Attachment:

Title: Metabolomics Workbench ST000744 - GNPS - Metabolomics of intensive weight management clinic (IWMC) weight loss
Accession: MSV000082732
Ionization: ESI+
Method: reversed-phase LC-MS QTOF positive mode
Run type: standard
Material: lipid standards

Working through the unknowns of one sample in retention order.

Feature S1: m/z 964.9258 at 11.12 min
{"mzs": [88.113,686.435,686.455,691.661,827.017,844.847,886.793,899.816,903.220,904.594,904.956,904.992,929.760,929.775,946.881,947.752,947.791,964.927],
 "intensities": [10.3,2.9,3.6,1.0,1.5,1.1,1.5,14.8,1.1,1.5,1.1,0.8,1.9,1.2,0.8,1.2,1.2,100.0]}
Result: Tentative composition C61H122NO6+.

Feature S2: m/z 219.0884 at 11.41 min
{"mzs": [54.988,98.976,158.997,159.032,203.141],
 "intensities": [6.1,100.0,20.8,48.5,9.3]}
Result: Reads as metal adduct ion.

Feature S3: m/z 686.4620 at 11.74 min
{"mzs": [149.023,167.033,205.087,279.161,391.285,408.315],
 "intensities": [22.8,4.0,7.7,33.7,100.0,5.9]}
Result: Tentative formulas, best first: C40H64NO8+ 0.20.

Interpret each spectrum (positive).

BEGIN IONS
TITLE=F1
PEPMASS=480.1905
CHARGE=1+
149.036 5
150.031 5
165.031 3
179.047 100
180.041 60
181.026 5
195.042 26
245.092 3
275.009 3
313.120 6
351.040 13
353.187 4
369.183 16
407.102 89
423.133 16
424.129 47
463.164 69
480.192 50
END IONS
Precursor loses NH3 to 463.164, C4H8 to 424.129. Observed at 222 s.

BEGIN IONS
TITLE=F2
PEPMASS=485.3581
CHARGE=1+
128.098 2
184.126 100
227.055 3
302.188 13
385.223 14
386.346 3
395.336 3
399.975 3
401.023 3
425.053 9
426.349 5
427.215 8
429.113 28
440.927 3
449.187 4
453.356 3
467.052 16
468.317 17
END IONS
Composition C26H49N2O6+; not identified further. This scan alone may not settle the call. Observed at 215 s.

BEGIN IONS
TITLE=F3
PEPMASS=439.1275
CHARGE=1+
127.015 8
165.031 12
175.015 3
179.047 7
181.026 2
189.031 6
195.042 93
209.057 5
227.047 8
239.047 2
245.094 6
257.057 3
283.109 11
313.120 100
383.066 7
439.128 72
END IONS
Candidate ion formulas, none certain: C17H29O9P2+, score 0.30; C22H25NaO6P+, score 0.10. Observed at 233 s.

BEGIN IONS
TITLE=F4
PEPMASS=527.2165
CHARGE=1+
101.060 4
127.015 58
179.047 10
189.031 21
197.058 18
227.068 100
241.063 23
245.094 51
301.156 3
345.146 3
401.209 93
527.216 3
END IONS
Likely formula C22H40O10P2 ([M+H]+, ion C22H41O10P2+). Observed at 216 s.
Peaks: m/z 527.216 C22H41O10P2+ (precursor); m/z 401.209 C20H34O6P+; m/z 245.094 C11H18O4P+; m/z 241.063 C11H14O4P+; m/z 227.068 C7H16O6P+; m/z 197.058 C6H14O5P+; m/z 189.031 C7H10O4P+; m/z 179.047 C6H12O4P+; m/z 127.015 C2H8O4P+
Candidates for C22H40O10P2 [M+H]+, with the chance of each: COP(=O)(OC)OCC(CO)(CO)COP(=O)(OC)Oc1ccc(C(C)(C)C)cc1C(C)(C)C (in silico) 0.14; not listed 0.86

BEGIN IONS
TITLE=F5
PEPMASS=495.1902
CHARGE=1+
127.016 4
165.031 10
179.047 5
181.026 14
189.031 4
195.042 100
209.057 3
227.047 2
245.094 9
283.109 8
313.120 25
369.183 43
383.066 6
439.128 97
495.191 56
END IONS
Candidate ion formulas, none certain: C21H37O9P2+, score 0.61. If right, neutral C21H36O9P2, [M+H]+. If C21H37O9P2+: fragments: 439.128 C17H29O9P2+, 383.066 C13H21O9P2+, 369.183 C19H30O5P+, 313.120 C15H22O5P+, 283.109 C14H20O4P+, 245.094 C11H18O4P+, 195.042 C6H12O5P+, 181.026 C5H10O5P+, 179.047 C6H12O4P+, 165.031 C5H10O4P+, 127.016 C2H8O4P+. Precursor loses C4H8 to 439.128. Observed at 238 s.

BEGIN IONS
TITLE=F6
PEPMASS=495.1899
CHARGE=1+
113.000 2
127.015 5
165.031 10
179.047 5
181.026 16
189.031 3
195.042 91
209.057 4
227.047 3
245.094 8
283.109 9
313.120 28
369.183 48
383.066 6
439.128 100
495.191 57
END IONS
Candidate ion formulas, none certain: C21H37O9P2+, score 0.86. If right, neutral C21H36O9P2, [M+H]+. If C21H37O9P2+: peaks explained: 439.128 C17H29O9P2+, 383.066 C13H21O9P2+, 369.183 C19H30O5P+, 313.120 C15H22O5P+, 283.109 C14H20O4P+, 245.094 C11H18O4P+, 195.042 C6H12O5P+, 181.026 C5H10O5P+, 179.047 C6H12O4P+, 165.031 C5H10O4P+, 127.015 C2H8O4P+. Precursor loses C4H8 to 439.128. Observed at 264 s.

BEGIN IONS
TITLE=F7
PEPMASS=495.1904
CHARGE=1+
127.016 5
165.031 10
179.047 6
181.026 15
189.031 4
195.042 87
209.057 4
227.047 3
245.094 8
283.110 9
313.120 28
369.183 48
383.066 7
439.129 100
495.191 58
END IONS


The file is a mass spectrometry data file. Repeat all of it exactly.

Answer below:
Title: Metabolomics Workbench ST000744 - GNPS - Metabolomics of intensive weight management clinic (IWMC) weight loss
Accession: MSV000082732
Ionization: ESI+
Method: reversed-phase LC-MS QTOF positive mode
Run type: standard
Material: lipid standards

Working through the unknowns of one sample in retention order.

Feature S1: m/z 964.9258 at 11.12 min
{"mzs": [88.113,686.435,686.455,691.661,827.017,844.847,886.793,899.816,903.220,904.594,904.956,904.992,929.760,929.775,946.881,947.752,947.791,964.927],
 "intensities": [10.3,2.9,3.6,1.0,1.5,1.1,1.5,14.8,1.1,1.5,1.1,0.8,1.9,1.2,0.8,1.2,1.2,100.0]}
Result: Tentative composition C61H122NO6+.

Feature S2: m/z 219.0884 at 11.41 min
{"mzs": [54.988,98.976,158.997,159.032,203.141],
 "intensities": [6.1,100.0,20.8,48.5,9.3]}
Result: Reads as metal adduct ion.

Feature S3: m/z 686.4620 at 11.74 min
{"mzs": [149.023,167.033,205.087,279.161,391.285,408.315],
 "intensities": [22.8,4.0,7.7,33.7,100.0,5.9]}
Result: Tentative formulas, best first: C40H64NO8+ 0.20.

Interpret each spectrum (positive).

BEGIN IONS
TITLE=F1
PEPMASS=480.1905
CHARGE=1+
149.036 5
150.031 5
165.031 3
179.047 100
180.041 60
181.026 5
195.042 26
245.092 3
275.009 3
313.120 6
351.040 13
353.187 4
369.183 16
407.102 89
423.133 16
424.129 47
463.164 69
480.192 50
END IONS
Precursor loses NH3 to 463.164, C4H8 to 424.129. Observed at 222 s.

BEGIN IONS
TITLE=F2
PEPMASS=485.3581
CHARGE=1+
128.098 2
184.126 100
227.055 3
302.188 13
385.223 14
386.346 3
395.336 3
399.975 3
401.023 3
425.053 9
426.349 5
427.215 8
429.113 28
440.927 3
449.187 4
453.356 3
467.052 16
468.317 17
END IONS
Composition C26H49N2O6+; not identified further. This scan alone may not settle the call. Observed at 215 s.

BEGIN IONS
TITLE=F3
PEPMASS=439.1275
CHARGE=1+
127.015 8
165.031 12
175.015 3
179.047 7
181.026 2
189.031 6
195.042 93
209.057 5
227.047 8
239.047 2
245.094 6
257.057 3
283.109 11
313.120 100
383.066 7
439.128 72
END IONS
Candidate ion formulas, none certain: C17H29O9P2+, score 0.30; C22H25NaO6P+, score 0.10. Observed at 233 s.

BEGIN IONS
TITLE=F4
PEPMASS=527.2165
CHARGE=1+
101.060 4
127.015 58
179.047 10
189.031 21
197.058 18
227.068 100
241.063 23
245.094 51
301.156 3
345.146 3
401.209 93
527.216 3
END IONS
Likely formula C22H40O10P2 ([M+H]+, ion C22H41O10P2+). Observed at 216 s.
Peaks: m/z 527.216 C22H41O10P2+ (precursor); m/z 401.209 C20H34O6P+; m/z 245.094 C11H18O4P+; m/z 241.063 C11H14O4P+; m/z 227.068 C7H16O6P+; m/z 197.058 C6H14O5P+; m/z 189.031 C7H10O4P+; m/z 179.047 C6H12O4P+; m/z 127.015 C2H8O4P+
Candidates for C22H40O10P2 [M+H]+, with the chance of each: COP(=O)(OC)OCC(CO)(CO)COP(=O)(OC)Oc1ccc(C(C)(C)C)cc1C(C)(C)C (in silico) 0.14; not listed 0.86

BEGIN IONS
TITLE=F5
PEPMASS=495.1902
CHARGE=1+
127.016 4
165.031 10
179.047 5
181.026 14
189.031 4
195.042 100
209.057 3
227.047 2
245.094 9
283.109 8
313.120 25
369.183 43
383.066 6
439.128 97
495.191 56
END IONS
Candidate ion formulas, none certain: C21H37O9P2+, score 0.61. If right, neutral C21H36O9P2, [M+H]+. If C21H37O9P2+: fragments: 439.128 C17H29O9P2+, 383.066 C13H21O9P2+, 369.183 C19H30O5P+, 313.120 C15H22O5P+, 283.109 C14H20O4P+, 245.094 C11H18O4P+, 195.042 C6H12O5P+, 181.026 C5H10O5P+, 179.047 C6H12O4P+, 165.031 C5H10O4P+, 127.016 C2H8O4P+. Precursor loses C4H8 to 439.128. Observed at 238 s.

BEGIN IONS
TITLE=F6
PEPMASS=495.1899
CHARGE=1+
113.000 2
127.015 5
165.031 10
179.047 5
181.026 16
189.031 3
195.042 91
209.057 4
227.047 3
245.094 8
283.109 9
313.120 28
369.183 48
383.066 6
439.128 100
495.191 57
END IONS
Candidate ion formulas, none certain: C21H37O9P2+, score 0.86. If right, neutral C21H36O9P2, [M+H]+. If C21H37O9P2+: peaks explained: 439.128 C17H29O9P2+, 383.066 C13H21O9P2+, 369.183 C19H30O5P+, 313.120 C15H22O5P+, 283.109 C14H20O4P+, 245.094 C11H18O4P+, 195.042 C6H12O5P+, 181.026 C5H10O5P+, 179.047 C6H12O4P+, 165.031 C5H10O4P+, 127.015 C2H8O4P+. Precursor loses C4H8 to 439.128. Observed at 264 s.

BEGIN IONS
TITLE=F7
PEPMASS=495.1904
CHARGE=1+
127.016 5
165.031 10
179.047 6
181.026 15
189.031 4
195.042 87
209.057 4
227.047 3
245.094 8
283.110 9
313.120 28
369.183 48
383.066 7
439.129 100
495.191 58
END IONS